2003 in the UK was the hottest year on record, with a summer that saw the recorded temperature exceed 38°C for the first time. In two parts of the UK things were not so much hotting up as cooling down, as two significant refrigeration projects were underway.
They were two new Central Distribution Centres (CDCs), being built for ASDA in Falkirk and Skelmersdale. The projects were significant for a variety of reasons, including: their physical size, the timescales to build them, the commercial arrangements agreed and the technical innovation involved.
In terms of size, they are among the biggest temperature controlled buildings in the UK, with a total combined internal volume of 412,000m3. That’s enough space to swallow over 5,000 double decker buses!
Despite their size the installations were built at a breathtaking pace, with the overall programme at Skelmersdale being just 30 weeks, from cutting turf to passing product through the installation. One of the main reasons these impressive statistics areachievable is the enlightened “partnering” approach that ASDA has adopted for running these large, multi-discipline projects. The project team, including all the key sub-contractors, is formed at the initial stages of the project. The team then works to deliver exactly what ASDA require, with the specialists inputting effectively to the project at the concept stage. Open book tendering is used to develop costs, with all aspects, including overhead recoveries and profit, being agreed ahead of the price being finalised. ASDA and Star have worked in this way for several years, with similar projects completed in Wakefield and Bedford.
And what was technically innovative about the installations? They both utilise the natural refrigerants carbon dioxide (CO2) and ammonia (NH3). Each site has a cold store and a series of large chill rooms,operating just above 0°C. The refrigeration plant for the -25°C cold store operates as a cascade system, with CO2 being used as the low temperature fluid in a standard vapour compression cycle, rejecting its heat to the NH3 system. CO2 is then used as a volatile secondary refrigerant for the chill areas, being pumped out at –5°C, the condensing temperature for the cold store circuit, and returning as a vapour at the same condition, for condensing by the NH3 system.
The CO2 systems utilise components suitable for operation at the higher pressures required for this fluid. The high pressure side of the CO2 circuit is rated for 51 bar(g), while its low pressure side is rated for 40 bar(g). Oil injected screw compressors, packaged by Star, are used for the low temperature CO2 circuit; along side a highly efficient oil retention and recovery system, operating a 3-stage separation process. Their swept volume is a 10th of what would have been required if ammonia had been used as the low temperature refrigerant. Plate & Shell heat exchangers are used for the CO2 condensers, delivering a compact, efficient and reliable package. The air coolers used in both the cold and chill stores are designed with circuiting that had been optimised for use with CO2, delivering higher performance than comparable coolers using either HFC or NH3 refrigerants.
The defrost system (figure below) is patented by Star Refrigeration, and involves taking liquid CO2, at the -5°C saturated condition and pumping it up to approximately +9°C saturated, the defrosting temperature, via positive displacement pumps. The liquid is then boiled off, using waste heat from the compressor glycol oil cooling system and given around 10°C of superheat, to ensure there is no condensing of the CO2 in the vapour lines to the heat exchangers. The “hot” gas is then deliveredto the air coolers, via individual valve stations.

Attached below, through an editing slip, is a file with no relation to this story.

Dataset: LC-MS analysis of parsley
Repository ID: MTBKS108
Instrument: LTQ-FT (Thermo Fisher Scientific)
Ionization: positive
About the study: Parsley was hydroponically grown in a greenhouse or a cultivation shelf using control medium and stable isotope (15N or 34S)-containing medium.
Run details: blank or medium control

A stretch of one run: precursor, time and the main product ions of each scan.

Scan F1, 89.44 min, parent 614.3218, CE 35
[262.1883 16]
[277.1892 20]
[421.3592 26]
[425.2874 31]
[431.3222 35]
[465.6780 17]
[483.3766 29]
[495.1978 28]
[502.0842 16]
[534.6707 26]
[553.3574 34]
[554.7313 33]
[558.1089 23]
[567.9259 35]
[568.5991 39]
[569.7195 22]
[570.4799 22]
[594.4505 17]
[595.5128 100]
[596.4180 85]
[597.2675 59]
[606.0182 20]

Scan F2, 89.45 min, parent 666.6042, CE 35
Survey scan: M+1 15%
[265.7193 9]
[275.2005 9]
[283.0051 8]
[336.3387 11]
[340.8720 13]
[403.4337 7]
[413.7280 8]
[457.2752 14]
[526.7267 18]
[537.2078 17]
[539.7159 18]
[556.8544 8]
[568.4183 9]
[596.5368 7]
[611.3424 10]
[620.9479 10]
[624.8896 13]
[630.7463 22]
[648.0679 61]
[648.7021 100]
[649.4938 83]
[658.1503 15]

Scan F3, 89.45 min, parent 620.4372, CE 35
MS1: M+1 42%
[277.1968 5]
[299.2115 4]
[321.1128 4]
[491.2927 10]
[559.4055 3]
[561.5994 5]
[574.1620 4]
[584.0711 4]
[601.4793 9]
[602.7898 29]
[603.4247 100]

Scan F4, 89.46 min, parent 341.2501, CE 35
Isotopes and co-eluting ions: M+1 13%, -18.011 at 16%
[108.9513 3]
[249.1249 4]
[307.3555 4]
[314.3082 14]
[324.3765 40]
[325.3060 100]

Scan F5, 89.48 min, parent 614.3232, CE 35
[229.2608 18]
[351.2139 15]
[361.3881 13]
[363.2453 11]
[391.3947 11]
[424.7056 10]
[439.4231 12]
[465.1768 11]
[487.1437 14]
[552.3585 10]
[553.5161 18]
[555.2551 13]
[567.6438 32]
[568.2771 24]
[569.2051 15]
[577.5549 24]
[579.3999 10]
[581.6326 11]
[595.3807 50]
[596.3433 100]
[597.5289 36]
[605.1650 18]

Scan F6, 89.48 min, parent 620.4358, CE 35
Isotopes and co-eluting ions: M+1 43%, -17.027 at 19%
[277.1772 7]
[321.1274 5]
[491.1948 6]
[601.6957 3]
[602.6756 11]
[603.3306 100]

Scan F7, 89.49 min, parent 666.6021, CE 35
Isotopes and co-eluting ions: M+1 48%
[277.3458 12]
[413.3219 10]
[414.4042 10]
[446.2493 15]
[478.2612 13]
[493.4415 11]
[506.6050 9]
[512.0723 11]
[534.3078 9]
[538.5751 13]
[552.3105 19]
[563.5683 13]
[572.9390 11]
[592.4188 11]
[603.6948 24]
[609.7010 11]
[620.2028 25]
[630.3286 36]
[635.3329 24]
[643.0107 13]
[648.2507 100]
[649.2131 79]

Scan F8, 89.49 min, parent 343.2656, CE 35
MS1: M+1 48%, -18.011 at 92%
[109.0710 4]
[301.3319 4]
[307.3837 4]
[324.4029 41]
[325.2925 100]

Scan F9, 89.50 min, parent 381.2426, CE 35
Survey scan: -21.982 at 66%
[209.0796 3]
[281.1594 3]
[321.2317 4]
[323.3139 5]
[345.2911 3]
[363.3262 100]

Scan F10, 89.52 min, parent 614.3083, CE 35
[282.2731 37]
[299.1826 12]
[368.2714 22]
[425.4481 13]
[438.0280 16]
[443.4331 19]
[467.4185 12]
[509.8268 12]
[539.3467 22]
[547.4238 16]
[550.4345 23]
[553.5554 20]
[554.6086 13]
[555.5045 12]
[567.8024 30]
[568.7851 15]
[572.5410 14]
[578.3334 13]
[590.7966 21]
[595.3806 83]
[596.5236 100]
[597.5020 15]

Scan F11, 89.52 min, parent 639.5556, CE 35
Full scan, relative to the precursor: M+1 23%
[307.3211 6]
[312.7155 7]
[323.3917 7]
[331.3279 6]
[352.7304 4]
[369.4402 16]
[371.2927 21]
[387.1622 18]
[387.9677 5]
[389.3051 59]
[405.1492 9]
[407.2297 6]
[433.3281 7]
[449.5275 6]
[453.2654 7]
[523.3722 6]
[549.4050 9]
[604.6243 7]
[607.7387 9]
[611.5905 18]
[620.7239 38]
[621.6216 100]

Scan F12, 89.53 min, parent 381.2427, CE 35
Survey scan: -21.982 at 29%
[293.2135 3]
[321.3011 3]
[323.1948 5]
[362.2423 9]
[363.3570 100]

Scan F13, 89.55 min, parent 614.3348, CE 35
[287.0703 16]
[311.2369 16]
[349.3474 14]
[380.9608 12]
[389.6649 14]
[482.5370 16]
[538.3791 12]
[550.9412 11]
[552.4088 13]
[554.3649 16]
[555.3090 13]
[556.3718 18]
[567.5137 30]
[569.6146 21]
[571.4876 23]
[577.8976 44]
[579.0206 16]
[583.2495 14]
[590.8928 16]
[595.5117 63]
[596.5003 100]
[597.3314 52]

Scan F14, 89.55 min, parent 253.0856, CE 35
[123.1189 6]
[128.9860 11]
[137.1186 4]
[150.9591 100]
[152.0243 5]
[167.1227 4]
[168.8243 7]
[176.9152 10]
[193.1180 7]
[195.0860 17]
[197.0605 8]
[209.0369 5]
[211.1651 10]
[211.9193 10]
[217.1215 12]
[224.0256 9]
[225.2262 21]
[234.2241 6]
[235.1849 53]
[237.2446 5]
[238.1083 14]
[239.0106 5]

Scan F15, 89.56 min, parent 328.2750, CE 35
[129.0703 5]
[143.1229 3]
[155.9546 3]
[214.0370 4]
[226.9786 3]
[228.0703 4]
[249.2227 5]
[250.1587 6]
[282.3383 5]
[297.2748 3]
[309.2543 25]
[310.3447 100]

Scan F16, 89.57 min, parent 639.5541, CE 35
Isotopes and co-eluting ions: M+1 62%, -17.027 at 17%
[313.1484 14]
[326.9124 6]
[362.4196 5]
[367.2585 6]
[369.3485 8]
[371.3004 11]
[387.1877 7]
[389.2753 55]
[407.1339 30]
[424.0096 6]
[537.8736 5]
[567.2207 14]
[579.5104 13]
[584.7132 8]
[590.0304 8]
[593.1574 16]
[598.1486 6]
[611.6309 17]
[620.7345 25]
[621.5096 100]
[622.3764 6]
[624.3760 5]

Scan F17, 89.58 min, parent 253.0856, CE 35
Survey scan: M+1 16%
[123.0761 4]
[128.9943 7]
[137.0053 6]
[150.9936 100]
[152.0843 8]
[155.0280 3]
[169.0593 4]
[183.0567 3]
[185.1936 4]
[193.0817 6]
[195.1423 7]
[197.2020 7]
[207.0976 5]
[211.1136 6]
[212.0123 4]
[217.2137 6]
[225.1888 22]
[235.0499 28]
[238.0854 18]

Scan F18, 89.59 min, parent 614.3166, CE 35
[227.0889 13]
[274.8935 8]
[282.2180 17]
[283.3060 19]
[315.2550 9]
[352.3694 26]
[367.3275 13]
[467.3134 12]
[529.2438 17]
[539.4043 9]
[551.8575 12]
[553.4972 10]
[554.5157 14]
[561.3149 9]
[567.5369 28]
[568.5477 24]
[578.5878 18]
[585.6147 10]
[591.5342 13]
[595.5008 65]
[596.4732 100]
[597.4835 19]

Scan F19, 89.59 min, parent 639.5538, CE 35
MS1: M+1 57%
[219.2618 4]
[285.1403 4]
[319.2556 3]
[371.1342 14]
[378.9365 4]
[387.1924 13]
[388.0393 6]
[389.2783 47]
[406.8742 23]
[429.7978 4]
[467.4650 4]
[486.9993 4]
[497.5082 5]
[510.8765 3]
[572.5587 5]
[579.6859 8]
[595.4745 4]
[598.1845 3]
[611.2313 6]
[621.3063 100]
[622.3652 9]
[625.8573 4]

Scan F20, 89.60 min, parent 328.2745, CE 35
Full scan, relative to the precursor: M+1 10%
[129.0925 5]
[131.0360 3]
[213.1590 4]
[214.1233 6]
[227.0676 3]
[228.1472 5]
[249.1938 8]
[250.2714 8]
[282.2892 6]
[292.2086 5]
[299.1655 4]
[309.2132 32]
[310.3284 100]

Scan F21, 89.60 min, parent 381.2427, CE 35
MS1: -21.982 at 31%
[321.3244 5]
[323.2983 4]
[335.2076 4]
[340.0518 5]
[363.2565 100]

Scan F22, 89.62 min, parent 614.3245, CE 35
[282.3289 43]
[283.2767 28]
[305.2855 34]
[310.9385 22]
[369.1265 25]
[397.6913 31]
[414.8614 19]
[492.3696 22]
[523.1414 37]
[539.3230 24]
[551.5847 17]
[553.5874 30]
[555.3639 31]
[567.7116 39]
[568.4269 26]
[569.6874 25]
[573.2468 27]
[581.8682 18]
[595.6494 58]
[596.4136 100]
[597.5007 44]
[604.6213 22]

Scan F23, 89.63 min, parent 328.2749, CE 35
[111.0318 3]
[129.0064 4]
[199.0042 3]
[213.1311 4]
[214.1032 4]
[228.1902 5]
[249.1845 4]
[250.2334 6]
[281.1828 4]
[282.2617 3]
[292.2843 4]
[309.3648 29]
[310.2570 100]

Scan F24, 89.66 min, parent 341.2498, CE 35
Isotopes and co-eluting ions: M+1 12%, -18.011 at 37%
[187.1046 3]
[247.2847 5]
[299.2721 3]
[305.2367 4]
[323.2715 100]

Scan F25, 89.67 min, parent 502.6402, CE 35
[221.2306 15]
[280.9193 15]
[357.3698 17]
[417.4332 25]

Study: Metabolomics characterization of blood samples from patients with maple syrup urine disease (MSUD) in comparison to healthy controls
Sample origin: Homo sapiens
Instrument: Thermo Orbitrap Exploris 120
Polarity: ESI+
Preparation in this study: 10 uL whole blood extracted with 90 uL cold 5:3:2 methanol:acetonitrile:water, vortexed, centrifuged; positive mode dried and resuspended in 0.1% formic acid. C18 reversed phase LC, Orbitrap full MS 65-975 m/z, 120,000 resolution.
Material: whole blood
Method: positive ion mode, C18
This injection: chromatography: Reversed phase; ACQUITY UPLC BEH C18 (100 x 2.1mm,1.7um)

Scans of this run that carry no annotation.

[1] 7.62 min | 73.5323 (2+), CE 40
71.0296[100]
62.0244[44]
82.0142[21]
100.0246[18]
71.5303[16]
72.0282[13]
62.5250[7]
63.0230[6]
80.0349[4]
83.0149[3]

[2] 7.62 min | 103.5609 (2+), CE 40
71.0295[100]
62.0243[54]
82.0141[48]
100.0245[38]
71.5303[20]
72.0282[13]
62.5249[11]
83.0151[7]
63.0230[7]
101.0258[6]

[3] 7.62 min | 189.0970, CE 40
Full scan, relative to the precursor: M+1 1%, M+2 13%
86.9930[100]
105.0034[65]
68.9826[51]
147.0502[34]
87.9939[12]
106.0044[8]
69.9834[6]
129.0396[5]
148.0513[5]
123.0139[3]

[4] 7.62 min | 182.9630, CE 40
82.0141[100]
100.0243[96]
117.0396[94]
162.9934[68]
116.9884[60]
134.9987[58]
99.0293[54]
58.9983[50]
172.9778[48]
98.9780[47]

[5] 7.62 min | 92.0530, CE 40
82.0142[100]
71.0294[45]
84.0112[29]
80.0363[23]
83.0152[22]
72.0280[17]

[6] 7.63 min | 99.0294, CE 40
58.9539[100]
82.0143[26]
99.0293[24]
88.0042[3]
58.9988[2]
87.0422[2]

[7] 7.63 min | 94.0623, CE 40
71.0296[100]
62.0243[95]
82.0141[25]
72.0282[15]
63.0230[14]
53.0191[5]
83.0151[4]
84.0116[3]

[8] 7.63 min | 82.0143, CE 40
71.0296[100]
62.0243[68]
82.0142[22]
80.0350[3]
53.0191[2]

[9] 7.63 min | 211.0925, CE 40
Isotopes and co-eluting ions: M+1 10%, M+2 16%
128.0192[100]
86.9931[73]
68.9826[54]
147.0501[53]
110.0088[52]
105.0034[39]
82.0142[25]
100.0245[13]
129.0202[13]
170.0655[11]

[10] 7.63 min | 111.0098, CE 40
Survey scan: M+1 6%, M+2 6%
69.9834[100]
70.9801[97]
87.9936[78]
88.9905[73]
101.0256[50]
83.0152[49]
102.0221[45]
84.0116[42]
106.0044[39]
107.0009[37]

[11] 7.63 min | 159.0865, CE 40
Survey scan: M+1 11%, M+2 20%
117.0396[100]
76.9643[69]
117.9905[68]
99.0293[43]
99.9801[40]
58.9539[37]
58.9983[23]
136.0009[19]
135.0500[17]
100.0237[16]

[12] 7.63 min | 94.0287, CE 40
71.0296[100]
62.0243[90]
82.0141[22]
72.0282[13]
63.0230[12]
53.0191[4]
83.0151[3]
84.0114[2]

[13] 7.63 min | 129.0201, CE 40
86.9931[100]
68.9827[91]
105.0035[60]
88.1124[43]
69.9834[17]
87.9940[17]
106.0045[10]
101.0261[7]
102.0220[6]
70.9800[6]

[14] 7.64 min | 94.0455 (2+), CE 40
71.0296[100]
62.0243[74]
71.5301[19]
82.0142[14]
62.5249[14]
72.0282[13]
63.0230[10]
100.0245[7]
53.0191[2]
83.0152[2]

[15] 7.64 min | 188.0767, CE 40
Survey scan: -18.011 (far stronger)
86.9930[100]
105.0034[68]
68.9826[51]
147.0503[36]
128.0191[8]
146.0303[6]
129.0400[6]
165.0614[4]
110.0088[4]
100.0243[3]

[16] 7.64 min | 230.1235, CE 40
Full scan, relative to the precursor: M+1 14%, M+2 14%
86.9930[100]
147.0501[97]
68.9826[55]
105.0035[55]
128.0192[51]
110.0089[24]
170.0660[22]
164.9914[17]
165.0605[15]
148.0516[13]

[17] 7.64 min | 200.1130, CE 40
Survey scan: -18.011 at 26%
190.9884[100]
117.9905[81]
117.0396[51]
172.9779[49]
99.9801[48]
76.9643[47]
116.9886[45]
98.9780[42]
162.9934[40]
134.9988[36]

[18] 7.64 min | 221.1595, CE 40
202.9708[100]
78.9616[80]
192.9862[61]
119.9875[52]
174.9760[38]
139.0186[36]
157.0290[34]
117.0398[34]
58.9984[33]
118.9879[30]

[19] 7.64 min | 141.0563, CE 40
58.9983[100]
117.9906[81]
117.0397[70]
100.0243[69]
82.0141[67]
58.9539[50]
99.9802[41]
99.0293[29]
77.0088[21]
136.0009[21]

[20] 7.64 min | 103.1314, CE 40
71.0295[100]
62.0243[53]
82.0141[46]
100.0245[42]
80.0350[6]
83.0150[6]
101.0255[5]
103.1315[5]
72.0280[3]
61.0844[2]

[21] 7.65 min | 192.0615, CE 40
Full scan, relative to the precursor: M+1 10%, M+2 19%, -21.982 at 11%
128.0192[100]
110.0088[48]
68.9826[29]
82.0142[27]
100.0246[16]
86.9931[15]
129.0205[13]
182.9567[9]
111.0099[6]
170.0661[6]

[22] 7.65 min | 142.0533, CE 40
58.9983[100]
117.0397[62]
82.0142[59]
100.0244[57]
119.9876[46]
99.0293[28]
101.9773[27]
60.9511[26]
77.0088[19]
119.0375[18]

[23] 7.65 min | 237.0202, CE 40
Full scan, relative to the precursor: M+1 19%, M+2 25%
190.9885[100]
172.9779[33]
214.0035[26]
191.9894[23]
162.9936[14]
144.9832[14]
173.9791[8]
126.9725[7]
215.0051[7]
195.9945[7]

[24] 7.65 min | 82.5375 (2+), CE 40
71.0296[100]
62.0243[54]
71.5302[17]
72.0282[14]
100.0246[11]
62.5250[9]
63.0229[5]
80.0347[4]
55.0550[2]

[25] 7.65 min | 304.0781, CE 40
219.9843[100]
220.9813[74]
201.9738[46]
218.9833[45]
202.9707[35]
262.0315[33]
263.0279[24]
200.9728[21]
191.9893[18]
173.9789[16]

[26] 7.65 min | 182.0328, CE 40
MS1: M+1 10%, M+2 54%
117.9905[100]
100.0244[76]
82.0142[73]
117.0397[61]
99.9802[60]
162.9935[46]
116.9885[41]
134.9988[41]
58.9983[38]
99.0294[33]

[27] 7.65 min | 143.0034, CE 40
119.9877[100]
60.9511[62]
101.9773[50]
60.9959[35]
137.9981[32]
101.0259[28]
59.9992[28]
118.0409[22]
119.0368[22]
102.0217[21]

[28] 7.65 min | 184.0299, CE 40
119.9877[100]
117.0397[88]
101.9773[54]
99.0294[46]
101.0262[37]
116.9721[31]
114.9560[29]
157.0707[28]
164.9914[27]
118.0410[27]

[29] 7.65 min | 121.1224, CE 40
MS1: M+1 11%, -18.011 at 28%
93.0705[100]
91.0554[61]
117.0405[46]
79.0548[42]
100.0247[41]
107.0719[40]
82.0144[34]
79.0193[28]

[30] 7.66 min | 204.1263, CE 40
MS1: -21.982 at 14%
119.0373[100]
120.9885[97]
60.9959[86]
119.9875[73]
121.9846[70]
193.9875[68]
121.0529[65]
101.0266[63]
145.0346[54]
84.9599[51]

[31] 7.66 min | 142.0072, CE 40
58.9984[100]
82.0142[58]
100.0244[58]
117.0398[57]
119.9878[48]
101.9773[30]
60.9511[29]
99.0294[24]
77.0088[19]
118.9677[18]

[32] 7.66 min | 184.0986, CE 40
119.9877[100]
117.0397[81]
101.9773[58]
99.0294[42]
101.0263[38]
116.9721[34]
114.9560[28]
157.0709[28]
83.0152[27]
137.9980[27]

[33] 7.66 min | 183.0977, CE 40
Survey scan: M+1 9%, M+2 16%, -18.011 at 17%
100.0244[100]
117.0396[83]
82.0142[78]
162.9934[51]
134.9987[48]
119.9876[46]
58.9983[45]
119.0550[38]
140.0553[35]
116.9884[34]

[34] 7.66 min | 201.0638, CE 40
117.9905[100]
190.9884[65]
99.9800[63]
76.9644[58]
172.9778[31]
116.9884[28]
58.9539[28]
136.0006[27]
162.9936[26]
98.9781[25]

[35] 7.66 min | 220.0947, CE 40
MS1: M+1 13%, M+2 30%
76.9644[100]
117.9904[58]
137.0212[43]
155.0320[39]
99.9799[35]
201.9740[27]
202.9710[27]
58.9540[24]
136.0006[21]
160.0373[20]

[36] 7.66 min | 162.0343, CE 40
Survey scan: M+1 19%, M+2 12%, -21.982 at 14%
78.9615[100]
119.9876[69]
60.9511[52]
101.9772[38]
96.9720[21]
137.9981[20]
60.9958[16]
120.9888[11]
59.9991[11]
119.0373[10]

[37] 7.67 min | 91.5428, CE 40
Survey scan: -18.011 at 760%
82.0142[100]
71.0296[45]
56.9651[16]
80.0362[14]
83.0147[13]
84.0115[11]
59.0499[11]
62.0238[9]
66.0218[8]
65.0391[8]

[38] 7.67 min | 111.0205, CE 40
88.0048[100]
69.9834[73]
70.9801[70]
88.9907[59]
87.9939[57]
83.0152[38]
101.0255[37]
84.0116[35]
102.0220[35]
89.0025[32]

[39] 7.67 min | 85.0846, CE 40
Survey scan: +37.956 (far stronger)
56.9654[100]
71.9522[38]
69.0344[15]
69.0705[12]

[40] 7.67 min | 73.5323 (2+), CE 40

The energy efficiency of the new CDC’s is substantially better than had been achieved on previous sites, even though they were already achieving “best practice” performance.
In addition, it has been possible to eliminate ammonia from the refrigerated chambers without using a large charge of fluorocarbon (greenhouse warming gas). The total charge of ammonia in the system is 1,000kg, whereas an ammonia glycol system would have required about 1,500kg and a direct ammonia pumped system charge would have been about 15,000kg.
Further environmental benefits have also been achieved. The previous standard system would have used four evaporative condensers, with associated chemical water treatment, but for this system the whole plant heat rejection is achieved with two condensers, so the water treatment is simpler and cheaper.
Alongside these benefits, the use of CO2 for both the cold and chill stores has allowed much smaller pipework to be used for distribution of CO2 to the air coolers. With the reduced weight of pipework and associated services to be supported in the roof void it has been possible to simplify the steelwork, resulting in savings in steel capital cost and site programme.
The overall cooling capacity of the two installations is 7MW, and they are the first of their kind in the UK. Their completion means that Star has applied CO2 as a refrigerant across a range of temperatures and applications from -54°C to +10°C; for low temperature freezing, cold storage, chill applications, air-conditioning and hot gas defrosting.
Star Refrigeration is the UK’s largest independent industrial refrigeration engineering company. Star focuses on the design, manufacture, installation, commissioning and maintenance of industrial refrigeration systems. The company offers a turnkey package to all users of refrigeration plant.
Star's technical advisory arm, Star Technical Solutions (STS), operates as an independent consultancy providing advice on refrigeration engineering issues. Star also owns food freezing and chilling equipment specialist Starfrost, as well as mechanical and electrical contractors Penec.